The future of record labels: How tech savvy consumers are transforming the market

Record labels are rooted deep in music history–every classic CD, record and vinyl has journeyed through these businesses to the hands (and ears) of the public. However, the belief of signing with a record label in order to be a successful artist is diminishing as consumer tech trends are shifting away from tangible music and moving towards digital streaming and social media. According to MiDiA Research, in 2000, record music represented 60 percent of the entire music industry. Now, it is less than 30 percent. Why is that? Well, with consumer habits shifting almost completely to digital streaming, record labels are facing competition with other “middleman” companies that can easily get artists’ music to the public for a fraction of the cost.

gearing towards free music

Nowadays, the public can get so much music for free via YouTube, Soundcloud, etc. that there is little incentive to go out and purchase a new record. Vancouver-based label Monstercat started off as a YouTube channel that gave listeners music for free, and now they have sold more than one million records. How do you draw in listeners who are willing to purchase music with free content? There is an amazing boomerang effect on exposure of free music back to its original source. Although YouTube is very user-friendly, people who are seeking music want a more organized way to access it, which is when the music purchasing occurs. This disruption in the record label-model triggered a change for the future record labels; Perhaps in the future, record labels will develop their own platforms that release free content and simply wait for that boomerang effect of purchases.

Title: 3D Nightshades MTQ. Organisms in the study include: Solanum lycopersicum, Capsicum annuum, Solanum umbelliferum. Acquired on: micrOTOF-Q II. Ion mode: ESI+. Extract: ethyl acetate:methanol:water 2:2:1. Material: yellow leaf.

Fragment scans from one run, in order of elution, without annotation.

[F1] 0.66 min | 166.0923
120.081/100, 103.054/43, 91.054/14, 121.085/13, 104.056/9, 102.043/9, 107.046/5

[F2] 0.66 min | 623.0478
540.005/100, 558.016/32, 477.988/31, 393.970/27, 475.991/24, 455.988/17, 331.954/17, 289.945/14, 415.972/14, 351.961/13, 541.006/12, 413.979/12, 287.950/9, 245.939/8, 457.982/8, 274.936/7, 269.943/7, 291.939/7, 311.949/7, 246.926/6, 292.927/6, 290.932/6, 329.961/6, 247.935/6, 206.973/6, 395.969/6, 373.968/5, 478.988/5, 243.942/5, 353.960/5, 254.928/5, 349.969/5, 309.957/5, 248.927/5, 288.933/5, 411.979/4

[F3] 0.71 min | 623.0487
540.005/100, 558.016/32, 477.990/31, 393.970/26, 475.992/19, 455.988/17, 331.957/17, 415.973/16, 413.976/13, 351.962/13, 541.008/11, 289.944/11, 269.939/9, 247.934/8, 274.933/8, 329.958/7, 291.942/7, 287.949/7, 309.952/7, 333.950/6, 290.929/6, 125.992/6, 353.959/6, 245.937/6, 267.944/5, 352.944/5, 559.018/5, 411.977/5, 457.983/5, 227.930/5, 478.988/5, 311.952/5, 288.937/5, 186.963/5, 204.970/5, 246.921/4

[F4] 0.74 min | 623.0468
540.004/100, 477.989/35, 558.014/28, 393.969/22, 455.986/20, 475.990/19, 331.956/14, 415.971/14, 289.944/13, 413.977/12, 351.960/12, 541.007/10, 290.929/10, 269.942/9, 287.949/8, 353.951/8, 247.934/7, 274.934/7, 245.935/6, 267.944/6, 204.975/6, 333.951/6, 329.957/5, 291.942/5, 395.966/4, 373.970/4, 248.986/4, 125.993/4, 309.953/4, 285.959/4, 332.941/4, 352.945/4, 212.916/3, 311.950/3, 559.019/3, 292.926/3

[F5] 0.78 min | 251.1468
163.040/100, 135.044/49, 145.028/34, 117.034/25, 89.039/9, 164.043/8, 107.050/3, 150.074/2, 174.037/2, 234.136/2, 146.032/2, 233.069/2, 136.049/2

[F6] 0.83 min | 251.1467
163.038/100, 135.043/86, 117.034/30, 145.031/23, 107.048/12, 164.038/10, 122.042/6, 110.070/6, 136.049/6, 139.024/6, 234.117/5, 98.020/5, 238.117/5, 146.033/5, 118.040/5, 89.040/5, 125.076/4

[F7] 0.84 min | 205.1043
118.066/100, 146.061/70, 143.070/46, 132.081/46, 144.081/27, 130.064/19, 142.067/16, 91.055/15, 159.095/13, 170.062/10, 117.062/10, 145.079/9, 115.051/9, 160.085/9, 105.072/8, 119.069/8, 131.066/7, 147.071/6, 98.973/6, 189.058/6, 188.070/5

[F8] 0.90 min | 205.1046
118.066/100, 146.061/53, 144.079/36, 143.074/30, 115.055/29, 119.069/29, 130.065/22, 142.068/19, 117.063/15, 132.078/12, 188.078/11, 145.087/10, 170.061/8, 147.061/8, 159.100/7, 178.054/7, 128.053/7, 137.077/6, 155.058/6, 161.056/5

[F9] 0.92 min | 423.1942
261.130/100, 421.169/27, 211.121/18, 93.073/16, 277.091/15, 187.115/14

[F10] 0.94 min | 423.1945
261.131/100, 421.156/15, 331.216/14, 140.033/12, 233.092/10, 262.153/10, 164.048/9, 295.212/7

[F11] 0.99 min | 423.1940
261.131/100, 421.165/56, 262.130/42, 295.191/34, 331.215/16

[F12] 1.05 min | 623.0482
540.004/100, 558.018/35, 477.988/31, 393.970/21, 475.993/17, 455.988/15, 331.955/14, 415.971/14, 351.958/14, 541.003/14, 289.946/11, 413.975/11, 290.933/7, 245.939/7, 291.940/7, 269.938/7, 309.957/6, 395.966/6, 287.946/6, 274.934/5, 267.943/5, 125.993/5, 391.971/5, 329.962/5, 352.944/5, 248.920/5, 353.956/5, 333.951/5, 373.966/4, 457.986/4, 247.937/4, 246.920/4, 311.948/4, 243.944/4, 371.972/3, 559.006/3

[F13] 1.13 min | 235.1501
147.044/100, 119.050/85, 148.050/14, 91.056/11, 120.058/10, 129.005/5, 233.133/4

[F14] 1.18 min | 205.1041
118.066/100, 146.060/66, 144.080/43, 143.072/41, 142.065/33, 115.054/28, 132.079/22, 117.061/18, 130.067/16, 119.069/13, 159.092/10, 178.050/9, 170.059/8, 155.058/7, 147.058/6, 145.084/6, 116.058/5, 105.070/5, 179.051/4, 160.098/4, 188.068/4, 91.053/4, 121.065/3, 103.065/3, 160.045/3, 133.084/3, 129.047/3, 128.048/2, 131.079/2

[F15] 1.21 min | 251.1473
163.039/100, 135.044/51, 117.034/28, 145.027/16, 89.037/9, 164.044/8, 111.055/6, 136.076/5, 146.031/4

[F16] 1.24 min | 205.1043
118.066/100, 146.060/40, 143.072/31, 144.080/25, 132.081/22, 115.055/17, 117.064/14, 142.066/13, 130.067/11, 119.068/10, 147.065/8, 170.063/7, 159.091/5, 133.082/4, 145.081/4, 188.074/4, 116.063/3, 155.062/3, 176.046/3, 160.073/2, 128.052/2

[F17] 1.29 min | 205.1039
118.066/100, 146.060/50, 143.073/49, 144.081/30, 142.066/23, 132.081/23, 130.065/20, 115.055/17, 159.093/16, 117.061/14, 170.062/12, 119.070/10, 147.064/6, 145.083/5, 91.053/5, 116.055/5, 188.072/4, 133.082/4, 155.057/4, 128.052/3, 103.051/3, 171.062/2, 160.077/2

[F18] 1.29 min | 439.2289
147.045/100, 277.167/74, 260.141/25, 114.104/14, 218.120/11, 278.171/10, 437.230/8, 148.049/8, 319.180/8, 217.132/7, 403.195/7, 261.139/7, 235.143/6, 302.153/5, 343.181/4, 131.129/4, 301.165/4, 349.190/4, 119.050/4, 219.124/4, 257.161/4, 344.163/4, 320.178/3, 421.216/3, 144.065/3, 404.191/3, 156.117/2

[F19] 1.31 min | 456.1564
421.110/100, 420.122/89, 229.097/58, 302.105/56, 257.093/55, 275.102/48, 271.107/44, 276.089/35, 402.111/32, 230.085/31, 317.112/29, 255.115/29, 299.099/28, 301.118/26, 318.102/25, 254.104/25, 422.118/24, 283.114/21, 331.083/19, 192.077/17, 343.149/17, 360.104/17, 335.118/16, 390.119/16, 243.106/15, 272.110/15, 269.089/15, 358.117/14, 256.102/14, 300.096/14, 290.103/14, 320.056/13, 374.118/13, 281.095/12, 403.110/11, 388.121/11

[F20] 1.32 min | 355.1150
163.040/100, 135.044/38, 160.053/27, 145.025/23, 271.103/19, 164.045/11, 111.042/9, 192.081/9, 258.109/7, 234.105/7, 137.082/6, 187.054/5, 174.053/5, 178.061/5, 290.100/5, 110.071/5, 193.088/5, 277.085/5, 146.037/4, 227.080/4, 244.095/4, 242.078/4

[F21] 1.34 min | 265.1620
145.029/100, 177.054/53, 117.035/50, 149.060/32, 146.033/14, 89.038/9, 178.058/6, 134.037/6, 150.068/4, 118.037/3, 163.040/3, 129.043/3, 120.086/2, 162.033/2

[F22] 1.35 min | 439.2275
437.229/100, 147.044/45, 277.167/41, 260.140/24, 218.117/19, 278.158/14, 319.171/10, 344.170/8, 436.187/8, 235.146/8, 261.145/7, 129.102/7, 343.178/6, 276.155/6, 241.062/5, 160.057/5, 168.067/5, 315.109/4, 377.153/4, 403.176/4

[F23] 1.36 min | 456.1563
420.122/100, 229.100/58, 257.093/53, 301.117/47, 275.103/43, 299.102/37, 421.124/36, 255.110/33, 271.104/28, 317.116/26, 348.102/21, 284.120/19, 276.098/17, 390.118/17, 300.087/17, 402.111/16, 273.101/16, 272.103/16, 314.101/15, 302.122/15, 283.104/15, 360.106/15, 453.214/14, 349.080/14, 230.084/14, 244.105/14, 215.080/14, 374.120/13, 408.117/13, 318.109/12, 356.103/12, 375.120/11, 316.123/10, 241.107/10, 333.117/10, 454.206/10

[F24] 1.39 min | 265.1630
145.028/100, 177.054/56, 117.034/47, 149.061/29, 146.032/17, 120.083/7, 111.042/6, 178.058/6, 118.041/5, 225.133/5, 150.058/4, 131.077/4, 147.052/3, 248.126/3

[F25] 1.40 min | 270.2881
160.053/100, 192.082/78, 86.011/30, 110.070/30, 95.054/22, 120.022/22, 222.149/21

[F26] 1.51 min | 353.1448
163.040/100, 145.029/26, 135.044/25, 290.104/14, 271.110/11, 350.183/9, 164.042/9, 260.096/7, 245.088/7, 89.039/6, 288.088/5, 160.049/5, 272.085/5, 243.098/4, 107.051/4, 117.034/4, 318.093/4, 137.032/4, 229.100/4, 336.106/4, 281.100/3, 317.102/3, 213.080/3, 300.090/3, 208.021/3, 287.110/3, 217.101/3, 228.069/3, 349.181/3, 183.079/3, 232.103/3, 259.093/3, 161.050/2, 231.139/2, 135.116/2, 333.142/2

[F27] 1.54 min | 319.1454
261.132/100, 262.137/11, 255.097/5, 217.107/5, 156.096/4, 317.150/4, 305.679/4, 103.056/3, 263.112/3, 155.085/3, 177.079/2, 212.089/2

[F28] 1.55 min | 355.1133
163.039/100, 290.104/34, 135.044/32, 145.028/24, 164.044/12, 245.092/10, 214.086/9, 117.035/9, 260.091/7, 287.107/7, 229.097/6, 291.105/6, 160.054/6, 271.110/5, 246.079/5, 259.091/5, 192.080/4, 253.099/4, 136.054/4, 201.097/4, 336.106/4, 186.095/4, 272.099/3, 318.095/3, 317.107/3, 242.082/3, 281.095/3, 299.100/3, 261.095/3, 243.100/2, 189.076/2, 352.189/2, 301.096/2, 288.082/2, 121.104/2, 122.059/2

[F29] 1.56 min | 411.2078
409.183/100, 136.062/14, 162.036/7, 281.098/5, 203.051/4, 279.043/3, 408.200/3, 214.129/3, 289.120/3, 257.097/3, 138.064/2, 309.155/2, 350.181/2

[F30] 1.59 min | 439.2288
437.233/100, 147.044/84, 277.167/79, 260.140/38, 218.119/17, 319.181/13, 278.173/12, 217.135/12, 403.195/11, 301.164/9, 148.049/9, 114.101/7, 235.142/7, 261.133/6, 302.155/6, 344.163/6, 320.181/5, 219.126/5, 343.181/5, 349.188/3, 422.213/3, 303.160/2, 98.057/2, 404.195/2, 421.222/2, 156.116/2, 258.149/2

diversifying the market

Music is a multifaceted industry, and bringing other markets into the industry adds more value and shows big companies music is worth investing in. There is music involved in every aspect of companies, whether it is playing in retail stores, in ads or simply in the office. There is obvious correlation that businesses can leverage into their company. Adidas has proven this by their recent collaboration with Kanye West as the next big record label. This Adidas-Yeezy model as a “new phase for music” has proven that big brands can act almost as sponsors for musicians, while both receive financial gain. In the future, brands can morph themselves into record labels and offer a brand new platform to release music, while adding immense value to the music industry. 

Switching their focus to streaming

Although the shift in tech trends is alarming to companies, they have already began to switch their market strategies. According to Forbes, most record labels currently receive as much as 80 percent of their revenue from streaming. Perhaps within the next five years record labels will completely digitize content for streaming music and traditional media within the music industry will diminish altogether.

Giving artists’ creative control

Record labels are also trying to keep up by giving artists more creative control over their personal brand and musical style. Instead of discovering new artists and molding them into what the record label thinks will make a good musical persona, they are portraying more artist control. In a time of rising independent musicians (especially in Austin’s reputation as a major music city in America), artists are turned off by others trying to morph their personal brand into something else, and appreciate these pro-artist contracts.

The music industry is a constant evolving market, and while no one knows precisely where record labels will stand in the next five years or so, these tech trends are offering some solid predictions.

(Photo courtesy of The Sweet Setup)